The jury returned a verdict of guilty as to defendants Robinson and Slayton. Robinson was sentenced to 3 to 7 years and Slayton to 2 to 3 years.

• 1 Defendant's first contention that the evidence was insufficient to prove him guilty relies primarily on an attack on the testimony of Paschall, an accomplice, and on some conflicts or discrepancies in the testimony. The testimony of an accomplice is competent evidence in a criminal trial. (People v. Brown (1966), 76 Ill. App.2d 362, 369, 222 N.E.2d 227.) Paschall's status as an accomplice and his agreement to testify against the defendant was made very clear to the jury and the jury was instructed that in determining the credibility of an accomplice witness it has a right to consider whether such witness was promised consideration in relation to his punishment for his testimony and his testimony is subject to suspicion and should be considered by it with caution. The uncorroborated testimony of an accomplice is sufficient to sustain the conviction if it satisfies the trier of fact beyond a reasonable doubt. People v. Farnsley (1973), 53 Ill.2d 537, 544; People v. Coleman (1971), 49 Ill.2d 565, 573; People v. Hammond (1970), 45 Ill.2d 269, 279.

In People v. Coddington (1964), 31 Ill.2d 468, relied on by the defendant, the accomplice witness on whose uncorroborated testimony the conviction was based, had testified falsely that he had received no promise in return for his testimony and the testimony of the accomplice witness was impeached. In the instant case, Paschall admitted before the jury the consideration he received in return for his testimony and the jury was adequately instructed concerning the testimony of an accomplice and the caution with which it should be considered.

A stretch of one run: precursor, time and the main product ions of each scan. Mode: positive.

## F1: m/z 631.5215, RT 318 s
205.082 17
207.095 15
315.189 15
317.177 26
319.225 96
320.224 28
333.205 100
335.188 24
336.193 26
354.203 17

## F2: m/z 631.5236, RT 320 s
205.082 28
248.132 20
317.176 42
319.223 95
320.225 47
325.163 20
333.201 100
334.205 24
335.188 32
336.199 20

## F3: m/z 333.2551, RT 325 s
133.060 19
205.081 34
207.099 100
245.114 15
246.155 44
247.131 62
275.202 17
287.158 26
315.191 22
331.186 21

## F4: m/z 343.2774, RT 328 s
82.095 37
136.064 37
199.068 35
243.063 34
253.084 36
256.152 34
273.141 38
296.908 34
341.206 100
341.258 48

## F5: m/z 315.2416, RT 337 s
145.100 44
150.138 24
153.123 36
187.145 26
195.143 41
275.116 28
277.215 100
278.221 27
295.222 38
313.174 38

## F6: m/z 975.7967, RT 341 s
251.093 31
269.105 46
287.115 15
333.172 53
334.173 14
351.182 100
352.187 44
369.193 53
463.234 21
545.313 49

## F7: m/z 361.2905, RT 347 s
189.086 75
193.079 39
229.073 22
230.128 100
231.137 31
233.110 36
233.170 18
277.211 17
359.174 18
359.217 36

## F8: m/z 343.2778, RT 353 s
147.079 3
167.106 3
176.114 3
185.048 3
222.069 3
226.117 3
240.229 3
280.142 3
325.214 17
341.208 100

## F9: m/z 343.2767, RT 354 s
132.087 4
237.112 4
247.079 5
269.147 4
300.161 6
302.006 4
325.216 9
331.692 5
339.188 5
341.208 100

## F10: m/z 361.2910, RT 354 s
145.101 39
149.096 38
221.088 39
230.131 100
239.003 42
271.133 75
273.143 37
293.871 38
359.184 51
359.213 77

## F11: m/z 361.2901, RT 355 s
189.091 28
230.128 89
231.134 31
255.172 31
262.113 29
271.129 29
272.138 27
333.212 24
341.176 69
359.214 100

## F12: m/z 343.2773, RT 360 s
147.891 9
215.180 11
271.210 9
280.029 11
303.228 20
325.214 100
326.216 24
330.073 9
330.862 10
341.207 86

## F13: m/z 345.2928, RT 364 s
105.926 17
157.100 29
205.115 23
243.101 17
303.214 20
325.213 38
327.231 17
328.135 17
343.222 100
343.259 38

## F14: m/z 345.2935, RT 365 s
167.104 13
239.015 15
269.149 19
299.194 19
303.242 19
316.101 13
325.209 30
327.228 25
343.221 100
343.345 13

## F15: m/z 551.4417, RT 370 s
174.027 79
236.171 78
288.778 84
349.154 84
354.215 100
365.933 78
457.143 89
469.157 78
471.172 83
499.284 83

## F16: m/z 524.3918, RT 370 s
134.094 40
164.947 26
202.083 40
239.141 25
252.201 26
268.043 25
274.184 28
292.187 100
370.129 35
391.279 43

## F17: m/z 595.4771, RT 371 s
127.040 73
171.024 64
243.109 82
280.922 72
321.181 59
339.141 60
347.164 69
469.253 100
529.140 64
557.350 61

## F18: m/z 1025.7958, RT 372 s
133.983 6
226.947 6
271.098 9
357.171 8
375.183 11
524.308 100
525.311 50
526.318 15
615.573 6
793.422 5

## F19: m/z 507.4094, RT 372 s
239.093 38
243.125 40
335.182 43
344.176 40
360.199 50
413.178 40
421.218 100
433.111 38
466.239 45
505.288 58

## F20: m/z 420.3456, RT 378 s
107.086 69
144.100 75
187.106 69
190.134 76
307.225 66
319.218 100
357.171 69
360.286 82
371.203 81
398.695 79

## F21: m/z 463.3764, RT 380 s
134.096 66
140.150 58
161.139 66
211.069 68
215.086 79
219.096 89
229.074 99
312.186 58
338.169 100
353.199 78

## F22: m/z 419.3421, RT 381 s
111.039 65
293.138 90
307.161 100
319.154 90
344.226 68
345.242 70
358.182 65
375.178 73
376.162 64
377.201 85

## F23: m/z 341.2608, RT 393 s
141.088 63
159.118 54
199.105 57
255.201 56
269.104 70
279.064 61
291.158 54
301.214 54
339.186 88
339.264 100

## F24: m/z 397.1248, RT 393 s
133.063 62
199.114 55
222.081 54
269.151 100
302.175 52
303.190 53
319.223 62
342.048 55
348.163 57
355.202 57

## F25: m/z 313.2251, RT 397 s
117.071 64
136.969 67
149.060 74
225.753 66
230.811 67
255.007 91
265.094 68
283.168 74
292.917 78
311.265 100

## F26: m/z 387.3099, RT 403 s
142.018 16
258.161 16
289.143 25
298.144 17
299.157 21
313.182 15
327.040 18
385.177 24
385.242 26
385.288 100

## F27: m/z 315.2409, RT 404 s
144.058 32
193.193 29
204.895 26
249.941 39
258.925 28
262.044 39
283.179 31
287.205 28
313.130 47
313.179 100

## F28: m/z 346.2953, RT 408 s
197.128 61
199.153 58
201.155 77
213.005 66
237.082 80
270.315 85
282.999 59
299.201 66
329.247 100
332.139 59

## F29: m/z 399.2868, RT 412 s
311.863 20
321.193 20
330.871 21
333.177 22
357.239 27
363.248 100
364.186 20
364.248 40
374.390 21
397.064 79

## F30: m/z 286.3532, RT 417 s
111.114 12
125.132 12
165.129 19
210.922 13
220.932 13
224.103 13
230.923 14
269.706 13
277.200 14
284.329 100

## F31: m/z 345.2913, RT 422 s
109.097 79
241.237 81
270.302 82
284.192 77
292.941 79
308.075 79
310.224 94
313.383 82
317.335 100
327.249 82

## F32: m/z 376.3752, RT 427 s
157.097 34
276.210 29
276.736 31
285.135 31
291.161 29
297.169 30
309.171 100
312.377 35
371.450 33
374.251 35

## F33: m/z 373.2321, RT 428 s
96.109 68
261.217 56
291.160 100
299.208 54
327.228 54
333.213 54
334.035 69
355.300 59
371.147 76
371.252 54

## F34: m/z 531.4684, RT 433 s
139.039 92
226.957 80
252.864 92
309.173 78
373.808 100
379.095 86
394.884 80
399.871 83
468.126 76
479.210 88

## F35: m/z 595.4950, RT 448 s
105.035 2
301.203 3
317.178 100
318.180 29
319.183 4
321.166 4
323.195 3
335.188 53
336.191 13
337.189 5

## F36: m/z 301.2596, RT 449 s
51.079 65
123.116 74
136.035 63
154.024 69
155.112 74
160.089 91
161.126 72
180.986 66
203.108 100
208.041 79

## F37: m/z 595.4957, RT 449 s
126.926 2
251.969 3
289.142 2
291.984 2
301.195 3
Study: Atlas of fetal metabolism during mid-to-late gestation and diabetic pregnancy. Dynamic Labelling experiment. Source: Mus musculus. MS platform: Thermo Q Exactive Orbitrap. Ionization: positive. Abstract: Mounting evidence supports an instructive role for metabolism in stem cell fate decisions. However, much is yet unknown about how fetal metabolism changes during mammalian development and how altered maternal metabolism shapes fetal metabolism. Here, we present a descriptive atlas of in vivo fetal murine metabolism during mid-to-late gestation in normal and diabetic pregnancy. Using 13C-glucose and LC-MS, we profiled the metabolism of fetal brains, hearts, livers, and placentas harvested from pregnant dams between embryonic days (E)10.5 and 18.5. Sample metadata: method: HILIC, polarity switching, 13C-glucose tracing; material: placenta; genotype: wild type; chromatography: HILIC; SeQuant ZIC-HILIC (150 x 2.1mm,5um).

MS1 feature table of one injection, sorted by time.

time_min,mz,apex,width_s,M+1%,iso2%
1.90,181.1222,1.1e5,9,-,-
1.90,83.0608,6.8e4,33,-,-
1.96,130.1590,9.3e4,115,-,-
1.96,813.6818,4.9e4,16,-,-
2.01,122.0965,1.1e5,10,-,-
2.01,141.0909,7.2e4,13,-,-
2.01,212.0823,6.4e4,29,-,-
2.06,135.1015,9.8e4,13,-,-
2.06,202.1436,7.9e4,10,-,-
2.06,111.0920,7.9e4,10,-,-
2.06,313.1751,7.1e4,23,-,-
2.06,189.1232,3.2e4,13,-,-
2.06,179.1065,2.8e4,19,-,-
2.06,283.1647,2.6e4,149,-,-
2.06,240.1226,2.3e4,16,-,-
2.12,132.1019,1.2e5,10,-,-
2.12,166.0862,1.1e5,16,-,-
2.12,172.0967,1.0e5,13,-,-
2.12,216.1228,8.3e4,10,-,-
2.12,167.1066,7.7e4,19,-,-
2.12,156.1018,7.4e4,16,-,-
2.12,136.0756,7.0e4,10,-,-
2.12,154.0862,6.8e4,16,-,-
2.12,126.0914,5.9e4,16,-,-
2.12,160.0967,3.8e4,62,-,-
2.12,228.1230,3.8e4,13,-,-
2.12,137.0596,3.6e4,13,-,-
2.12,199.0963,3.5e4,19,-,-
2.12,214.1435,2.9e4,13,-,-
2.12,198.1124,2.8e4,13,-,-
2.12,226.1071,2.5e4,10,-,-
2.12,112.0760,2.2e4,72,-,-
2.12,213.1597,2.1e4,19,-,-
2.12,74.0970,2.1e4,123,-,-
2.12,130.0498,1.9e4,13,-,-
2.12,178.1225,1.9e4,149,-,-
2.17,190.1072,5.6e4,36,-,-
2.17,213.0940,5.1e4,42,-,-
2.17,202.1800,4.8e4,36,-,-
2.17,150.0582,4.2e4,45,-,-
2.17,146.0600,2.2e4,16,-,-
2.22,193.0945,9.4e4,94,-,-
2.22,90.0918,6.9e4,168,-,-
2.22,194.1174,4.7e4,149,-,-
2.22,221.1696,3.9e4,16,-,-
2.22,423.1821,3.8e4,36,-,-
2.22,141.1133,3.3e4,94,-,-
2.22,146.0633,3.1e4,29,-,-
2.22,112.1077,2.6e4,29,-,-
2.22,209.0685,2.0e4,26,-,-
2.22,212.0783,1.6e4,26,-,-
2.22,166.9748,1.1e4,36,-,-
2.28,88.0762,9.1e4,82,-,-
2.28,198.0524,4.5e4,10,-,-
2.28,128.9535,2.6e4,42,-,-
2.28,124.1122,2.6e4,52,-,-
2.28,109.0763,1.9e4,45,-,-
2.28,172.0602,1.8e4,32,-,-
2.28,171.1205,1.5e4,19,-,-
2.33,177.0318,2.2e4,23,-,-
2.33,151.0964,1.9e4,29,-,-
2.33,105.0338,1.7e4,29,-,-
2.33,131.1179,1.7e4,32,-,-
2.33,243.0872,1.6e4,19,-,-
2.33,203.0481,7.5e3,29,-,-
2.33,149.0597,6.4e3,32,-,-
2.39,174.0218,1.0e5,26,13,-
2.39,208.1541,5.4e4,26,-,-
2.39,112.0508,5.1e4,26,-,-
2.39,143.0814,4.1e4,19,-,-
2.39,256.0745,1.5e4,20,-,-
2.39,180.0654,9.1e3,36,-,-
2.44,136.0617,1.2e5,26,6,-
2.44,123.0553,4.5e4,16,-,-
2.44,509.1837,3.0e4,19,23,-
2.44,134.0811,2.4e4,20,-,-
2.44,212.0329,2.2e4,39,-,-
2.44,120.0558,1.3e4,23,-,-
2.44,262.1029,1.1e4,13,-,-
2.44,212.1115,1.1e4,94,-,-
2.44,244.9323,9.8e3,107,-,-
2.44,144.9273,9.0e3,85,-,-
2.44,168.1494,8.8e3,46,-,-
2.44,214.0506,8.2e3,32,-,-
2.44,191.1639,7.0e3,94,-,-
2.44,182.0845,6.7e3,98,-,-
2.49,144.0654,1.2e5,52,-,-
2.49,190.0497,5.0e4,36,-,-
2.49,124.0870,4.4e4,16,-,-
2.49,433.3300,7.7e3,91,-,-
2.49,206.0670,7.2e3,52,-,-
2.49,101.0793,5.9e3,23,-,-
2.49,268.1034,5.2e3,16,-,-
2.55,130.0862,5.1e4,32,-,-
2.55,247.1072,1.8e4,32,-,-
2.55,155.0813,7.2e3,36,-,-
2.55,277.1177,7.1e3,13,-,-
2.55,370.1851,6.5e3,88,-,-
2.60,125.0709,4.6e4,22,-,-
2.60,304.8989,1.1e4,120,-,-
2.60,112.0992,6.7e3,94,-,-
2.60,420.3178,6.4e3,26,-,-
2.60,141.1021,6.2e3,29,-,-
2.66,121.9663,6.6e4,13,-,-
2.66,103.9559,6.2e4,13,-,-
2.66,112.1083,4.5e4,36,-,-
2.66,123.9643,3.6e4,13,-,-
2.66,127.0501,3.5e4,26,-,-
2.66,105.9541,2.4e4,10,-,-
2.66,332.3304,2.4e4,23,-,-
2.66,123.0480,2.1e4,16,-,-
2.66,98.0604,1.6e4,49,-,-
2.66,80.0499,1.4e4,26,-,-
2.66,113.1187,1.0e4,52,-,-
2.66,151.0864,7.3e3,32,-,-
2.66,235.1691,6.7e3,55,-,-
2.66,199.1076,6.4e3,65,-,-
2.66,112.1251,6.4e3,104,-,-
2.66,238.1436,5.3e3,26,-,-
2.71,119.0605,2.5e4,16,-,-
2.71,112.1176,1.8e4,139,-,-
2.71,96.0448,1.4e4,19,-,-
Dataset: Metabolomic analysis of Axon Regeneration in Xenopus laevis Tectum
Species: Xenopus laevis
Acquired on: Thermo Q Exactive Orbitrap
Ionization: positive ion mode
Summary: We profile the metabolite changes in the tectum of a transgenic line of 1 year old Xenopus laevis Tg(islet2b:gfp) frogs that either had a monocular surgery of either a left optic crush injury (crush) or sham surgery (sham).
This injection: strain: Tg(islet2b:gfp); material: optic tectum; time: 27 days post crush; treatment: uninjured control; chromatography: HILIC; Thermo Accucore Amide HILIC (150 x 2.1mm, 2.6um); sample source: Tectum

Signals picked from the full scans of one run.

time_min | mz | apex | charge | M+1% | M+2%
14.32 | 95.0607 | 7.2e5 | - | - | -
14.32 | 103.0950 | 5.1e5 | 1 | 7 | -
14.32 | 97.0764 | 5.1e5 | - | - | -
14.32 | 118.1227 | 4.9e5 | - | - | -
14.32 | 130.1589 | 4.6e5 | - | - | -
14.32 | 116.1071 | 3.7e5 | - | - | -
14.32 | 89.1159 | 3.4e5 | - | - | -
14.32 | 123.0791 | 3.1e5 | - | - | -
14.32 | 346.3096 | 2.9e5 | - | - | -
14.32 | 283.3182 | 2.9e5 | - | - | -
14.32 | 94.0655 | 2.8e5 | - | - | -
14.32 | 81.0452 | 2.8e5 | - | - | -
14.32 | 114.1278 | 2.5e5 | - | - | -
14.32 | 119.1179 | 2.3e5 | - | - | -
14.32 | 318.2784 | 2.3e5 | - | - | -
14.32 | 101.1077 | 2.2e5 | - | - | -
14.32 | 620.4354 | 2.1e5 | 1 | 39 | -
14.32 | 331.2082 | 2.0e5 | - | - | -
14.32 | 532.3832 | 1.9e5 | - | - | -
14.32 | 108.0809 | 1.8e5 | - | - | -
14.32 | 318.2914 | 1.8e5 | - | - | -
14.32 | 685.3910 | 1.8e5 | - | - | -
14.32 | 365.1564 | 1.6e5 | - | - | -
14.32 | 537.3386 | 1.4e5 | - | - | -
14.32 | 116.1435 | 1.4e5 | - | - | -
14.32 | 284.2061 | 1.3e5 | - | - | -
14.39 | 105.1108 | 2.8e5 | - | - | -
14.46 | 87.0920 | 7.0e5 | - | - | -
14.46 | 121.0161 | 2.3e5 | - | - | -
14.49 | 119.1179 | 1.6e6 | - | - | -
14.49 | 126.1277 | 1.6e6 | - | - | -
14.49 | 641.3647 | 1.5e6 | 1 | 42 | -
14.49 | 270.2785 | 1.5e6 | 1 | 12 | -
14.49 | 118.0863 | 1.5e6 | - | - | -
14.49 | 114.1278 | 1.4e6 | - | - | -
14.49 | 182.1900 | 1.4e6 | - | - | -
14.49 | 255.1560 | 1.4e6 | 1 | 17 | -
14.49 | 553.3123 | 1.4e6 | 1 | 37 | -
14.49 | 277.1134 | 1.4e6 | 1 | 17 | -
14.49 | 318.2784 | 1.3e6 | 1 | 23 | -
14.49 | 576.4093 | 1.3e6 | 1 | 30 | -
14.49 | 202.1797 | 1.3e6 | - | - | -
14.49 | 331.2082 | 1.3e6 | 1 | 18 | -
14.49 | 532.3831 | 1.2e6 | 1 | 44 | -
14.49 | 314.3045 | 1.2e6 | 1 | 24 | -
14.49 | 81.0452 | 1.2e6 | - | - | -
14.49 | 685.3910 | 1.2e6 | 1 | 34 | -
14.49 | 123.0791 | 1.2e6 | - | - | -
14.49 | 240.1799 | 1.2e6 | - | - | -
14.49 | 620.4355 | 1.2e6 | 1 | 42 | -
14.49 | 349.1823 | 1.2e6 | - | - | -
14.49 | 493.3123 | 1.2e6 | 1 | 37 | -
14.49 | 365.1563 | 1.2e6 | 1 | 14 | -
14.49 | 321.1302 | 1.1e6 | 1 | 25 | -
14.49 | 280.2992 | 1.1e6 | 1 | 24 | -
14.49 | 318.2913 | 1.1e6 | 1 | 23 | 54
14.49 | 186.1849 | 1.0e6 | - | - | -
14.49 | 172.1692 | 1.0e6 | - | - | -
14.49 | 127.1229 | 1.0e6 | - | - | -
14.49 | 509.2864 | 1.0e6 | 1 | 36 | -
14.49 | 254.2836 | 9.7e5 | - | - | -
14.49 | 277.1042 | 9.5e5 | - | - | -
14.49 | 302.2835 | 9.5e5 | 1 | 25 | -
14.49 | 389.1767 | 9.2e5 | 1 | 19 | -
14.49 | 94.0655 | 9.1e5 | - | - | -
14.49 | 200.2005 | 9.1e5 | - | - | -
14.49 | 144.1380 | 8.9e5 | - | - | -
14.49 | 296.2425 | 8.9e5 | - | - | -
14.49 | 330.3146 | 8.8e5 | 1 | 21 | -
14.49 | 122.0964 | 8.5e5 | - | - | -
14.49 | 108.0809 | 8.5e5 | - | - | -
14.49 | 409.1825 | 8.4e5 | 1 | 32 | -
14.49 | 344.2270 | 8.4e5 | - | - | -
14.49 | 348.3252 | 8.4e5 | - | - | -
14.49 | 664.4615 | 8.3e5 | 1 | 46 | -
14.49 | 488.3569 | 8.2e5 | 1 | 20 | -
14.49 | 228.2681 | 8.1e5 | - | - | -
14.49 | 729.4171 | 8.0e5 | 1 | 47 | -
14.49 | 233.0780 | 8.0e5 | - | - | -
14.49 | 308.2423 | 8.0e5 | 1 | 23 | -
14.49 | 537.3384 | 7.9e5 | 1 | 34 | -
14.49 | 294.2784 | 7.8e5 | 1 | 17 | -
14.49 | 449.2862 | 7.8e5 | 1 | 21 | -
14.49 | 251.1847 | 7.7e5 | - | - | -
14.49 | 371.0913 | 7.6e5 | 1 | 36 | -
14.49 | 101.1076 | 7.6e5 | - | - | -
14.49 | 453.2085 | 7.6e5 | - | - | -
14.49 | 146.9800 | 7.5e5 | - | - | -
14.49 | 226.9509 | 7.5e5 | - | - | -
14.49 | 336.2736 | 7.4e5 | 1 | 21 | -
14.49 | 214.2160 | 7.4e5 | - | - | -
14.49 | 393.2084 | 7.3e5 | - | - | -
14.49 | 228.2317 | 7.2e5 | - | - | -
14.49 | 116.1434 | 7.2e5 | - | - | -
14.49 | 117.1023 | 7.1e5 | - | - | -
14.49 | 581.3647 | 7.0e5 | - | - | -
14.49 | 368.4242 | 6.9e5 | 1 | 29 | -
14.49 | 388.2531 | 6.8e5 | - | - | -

The evidence was sufficient to prove the defendant guilty beyond a reasonable doubt and the jury so decided. The reviewing court does not have the duty or privilege to substitute its judgment for the jury's as to the weight of disputed evidence or credibility of witnesses. People v. Novotny (1969), 41 Ill.2d 401, 412, 244 N.E.2d 182.

The few discrepancies or conflicts in testimony were adequately explained by the witnesses or were not unusual under the circumstances and we do not regard it necessary to discuss them. Suffice it to say that defendant's conviction was based on sufficient evidence. The testimony of the State's witnesses and the defendant's brother, Bennie, proved him guilty beyond a reasonable doubt.

Defendant next argues the court erred in ruling that the testimony offered by defendant's brother, Bennie, to the effect that defendant had told Bennie that defendant had been playing pool on the evening of October 4, was inadmissible. At the trial, defendant sought to establish that he had acquired the large amount of coins he had when arrested by playing pool for money. Defendant's brief acknowledges that defense counsel's goal in offering this testimony was obviously to establish the fact that the large amount of coins the defendant had on the night in question was the result of playing pool.

• 2 In People v. Carpenter (1963), 28 Ill.2d 116, 121, 190 N.E.2d 738, 741, the court quoted and adopted the following statement from McCormick, Law of Evidence, sec. 225:

"`Hearsay evidence is testimony in court or written evidence, of a statement made out of court, such statement being offered as an assertion to show the truth of matters asserted therein, and thus resting for its value upon the credibility of the out-of-court asserter.'"